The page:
env command is used to display the environment variables that exist in the system. Environment variables are a set of dynamic named values that can affect the way running processes will behave on a computer. They are used to store information such as system configuration settings, user preferences, and other data that is required by running processes.
env command can be used to display all the environment variables that exist in the system. To use the command, simply type
env in the terminal and press Enter. The output will display all the environment variables in the system.
You can also use the
env command to display the value of a specific environment variable. To do this, type
env followed by the name of the environment variable. For example, to display the value of the
PATH environment variable, type:
$ env PATH
This will display the value of the
PATH environment variable.
env command has the following options:
||Ignore the current environment and start with a clean environment.|
||Unset the specified environment variable.|
||Display help information for the command.|
||Display the version information for the command.|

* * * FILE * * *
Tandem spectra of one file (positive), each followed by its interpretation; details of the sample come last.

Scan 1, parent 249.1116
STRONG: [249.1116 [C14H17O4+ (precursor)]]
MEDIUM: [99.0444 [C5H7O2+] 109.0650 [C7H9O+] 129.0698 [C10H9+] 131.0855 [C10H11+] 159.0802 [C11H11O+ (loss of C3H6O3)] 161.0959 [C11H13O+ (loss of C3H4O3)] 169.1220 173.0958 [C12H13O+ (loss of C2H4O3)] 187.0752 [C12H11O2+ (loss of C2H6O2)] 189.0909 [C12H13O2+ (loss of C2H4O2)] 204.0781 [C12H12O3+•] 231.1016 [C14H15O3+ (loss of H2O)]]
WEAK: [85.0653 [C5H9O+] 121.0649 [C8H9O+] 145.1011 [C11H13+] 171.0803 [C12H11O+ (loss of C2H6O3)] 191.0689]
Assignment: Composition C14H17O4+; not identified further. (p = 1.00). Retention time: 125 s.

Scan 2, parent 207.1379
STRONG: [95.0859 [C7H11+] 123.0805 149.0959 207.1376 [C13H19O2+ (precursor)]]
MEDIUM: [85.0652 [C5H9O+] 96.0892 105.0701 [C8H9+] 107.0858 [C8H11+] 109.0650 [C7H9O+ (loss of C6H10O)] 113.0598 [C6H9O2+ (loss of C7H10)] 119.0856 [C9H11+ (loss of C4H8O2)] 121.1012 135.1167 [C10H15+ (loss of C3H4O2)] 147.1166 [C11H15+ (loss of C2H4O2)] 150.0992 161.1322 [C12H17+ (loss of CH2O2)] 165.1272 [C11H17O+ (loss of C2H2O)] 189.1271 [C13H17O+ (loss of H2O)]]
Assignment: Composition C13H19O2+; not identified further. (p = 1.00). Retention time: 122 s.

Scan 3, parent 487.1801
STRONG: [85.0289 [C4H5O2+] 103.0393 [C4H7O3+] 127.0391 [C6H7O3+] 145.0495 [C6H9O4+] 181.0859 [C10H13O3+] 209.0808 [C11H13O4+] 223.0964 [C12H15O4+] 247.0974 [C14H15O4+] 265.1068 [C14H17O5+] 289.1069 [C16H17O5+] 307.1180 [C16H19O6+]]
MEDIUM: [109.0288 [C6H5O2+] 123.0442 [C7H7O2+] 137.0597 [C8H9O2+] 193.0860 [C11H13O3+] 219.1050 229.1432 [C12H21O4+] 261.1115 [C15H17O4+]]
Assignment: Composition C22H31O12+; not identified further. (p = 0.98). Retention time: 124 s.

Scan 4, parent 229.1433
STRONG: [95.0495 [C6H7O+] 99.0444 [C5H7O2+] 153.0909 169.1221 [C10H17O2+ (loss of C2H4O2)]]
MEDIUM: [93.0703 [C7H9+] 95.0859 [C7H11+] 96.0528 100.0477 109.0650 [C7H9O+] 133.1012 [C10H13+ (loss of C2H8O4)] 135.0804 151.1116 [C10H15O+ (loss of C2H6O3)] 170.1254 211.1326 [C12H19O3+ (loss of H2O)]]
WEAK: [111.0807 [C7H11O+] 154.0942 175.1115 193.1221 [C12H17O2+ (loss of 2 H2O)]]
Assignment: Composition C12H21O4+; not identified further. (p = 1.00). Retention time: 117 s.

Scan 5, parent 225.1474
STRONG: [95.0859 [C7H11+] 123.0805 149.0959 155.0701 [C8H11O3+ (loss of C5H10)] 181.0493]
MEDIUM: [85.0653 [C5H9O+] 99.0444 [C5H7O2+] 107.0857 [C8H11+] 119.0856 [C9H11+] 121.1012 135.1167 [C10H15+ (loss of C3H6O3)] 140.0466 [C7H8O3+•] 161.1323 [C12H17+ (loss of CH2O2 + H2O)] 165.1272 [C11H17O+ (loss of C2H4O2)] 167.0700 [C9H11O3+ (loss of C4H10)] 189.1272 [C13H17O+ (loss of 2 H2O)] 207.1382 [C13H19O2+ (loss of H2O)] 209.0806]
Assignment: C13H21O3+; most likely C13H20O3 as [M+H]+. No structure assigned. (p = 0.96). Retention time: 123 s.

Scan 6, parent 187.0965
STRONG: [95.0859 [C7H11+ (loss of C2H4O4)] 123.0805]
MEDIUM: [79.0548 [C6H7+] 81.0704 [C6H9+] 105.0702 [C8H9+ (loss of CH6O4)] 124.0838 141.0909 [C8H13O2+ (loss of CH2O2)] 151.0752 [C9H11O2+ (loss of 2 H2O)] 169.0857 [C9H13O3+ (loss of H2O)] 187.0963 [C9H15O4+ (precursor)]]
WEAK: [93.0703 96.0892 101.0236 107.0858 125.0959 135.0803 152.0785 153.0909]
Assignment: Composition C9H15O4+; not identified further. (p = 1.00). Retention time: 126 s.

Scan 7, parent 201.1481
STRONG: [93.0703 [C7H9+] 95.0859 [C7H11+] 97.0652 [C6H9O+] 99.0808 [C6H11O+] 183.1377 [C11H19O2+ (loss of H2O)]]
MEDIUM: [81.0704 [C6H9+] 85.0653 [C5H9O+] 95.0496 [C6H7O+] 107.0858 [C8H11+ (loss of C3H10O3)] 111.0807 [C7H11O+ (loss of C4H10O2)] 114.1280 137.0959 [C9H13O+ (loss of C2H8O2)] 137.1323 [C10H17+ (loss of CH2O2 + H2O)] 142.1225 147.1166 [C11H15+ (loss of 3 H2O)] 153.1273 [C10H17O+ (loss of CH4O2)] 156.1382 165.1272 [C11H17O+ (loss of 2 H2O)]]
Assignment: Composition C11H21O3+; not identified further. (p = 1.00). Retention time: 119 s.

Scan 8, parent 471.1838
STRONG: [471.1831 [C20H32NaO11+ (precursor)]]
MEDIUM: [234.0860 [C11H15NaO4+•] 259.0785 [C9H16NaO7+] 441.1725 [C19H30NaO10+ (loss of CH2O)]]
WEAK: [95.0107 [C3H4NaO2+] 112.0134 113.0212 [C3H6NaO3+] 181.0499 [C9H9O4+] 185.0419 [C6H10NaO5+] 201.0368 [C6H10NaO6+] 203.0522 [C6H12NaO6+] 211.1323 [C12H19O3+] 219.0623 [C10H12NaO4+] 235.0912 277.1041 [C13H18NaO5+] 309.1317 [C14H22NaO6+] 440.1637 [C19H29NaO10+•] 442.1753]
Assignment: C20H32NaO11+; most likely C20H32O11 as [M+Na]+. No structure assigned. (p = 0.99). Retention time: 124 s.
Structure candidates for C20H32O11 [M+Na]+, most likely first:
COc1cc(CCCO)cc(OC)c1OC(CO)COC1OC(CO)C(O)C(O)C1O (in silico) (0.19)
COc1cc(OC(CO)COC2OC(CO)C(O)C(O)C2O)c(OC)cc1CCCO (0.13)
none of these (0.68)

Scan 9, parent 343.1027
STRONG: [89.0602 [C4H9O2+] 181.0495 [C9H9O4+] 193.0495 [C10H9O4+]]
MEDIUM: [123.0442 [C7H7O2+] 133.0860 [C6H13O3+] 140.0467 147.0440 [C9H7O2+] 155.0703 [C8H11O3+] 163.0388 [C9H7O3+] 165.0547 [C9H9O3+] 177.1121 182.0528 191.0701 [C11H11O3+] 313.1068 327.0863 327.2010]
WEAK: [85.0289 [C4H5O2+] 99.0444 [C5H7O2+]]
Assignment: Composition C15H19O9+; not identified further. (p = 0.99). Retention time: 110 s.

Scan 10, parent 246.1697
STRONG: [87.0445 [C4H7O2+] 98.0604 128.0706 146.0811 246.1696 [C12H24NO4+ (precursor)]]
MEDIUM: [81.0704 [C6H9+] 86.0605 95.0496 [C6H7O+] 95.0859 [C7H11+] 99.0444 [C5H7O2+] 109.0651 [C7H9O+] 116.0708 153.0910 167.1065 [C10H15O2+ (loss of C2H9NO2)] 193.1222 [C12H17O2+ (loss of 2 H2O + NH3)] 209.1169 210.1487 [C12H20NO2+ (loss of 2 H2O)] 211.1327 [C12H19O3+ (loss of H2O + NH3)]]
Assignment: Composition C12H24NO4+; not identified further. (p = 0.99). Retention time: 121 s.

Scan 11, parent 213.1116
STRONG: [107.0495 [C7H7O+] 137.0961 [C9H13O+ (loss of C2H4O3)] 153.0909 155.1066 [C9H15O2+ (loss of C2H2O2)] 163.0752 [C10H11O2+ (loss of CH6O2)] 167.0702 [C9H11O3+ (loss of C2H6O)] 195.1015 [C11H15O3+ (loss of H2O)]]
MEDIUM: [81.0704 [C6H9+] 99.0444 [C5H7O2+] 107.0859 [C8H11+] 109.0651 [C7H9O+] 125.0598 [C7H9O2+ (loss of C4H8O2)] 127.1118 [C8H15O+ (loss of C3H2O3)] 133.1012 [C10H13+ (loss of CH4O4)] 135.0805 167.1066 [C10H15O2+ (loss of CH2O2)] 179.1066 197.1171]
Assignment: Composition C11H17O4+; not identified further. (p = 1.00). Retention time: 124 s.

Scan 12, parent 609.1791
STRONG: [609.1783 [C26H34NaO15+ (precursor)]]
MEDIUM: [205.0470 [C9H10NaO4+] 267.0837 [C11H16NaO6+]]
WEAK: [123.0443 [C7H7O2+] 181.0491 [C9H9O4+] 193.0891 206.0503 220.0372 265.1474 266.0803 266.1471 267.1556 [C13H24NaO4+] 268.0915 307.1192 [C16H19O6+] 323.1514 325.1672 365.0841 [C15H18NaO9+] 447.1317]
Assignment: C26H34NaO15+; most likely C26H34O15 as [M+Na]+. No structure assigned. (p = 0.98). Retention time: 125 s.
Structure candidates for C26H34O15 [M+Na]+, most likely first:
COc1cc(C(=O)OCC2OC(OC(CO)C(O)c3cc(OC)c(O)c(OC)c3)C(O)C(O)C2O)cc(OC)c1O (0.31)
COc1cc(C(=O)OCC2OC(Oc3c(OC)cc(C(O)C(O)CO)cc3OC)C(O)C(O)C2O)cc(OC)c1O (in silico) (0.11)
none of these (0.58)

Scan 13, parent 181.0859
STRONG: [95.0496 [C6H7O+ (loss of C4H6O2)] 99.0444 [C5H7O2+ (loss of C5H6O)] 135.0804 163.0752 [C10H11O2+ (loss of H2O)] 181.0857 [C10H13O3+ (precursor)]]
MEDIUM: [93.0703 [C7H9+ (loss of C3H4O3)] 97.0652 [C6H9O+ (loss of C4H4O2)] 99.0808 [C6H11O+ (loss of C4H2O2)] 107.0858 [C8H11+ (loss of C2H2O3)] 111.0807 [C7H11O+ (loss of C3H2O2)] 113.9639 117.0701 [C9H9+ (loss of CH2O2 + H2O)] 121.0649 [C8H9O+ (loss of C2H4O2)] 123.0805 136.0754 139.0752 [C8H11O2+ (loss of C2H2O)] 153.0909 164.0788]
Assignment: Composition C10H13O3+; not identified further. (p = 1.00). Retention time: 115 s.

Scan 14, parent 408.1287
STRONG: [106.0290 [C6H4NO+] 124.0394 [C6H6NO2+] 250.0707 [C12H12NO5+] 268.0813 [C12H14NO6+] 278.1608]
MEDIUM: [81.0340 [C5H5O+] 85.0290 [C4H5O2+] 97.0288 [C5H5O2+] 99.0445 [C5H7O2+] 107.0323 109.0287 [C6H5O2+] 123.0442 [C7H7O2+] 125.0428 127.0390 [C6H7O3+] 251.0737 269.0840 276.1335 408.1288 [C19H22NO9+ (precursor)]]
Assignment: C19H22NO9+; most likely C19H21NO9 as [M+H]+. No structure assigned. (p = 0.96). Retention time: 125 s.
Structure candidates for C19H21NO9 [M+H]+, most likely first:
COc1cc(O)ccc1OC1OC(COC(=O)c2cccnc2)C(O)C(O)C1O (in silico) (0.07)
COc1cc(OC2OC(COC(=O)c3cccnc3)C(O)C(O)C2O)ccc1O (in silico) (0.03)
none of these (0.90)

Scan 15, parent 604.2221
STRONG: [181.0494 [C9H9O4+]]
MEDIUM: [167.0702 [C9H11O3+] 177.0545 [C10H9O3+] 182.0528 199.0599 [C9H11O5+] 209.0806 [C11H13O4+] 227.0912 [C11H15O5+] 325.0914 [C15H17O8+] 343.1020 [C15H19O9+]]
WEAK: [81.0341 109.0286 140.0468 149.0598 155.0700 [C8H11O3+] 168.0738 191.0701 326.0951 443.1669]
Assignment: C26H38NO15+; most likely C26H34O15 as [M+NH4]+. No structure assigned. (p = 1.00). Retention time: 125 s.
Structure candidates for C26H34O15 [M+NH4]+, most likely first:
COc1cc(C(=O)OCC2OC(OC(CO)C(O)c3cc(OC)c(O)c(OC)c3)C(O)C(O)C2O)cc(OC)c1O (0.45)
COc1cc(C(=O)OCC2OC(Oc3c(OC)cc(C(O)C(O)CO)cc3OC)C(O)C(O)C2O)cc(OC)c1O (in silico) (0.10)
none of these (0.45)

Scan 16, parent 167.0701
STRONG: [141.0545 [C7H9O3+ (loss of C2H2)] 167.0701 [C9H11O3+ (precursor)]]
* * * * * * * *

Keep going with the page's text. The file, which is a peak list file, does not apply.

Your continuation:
If you are having trouble with the
env command, try the following troubleshooting tips:
- Make sure you are typing the command correctly. Check for typos and spelling errors.
- If you are trying to display the value of a specific environment variable and it is not working, make sure you are typing the name of the variable correctly.
- If you are still having trouble, consult the documentation or seek help from a Linux expert.
envcommand is often used in shell scripts to set environment variables for specific commands or processes.
-ioption is useful when you want to start a process with a clean environment, without any environment variables from the current session.
-uoption is useful when you want to unset a specific environment variable.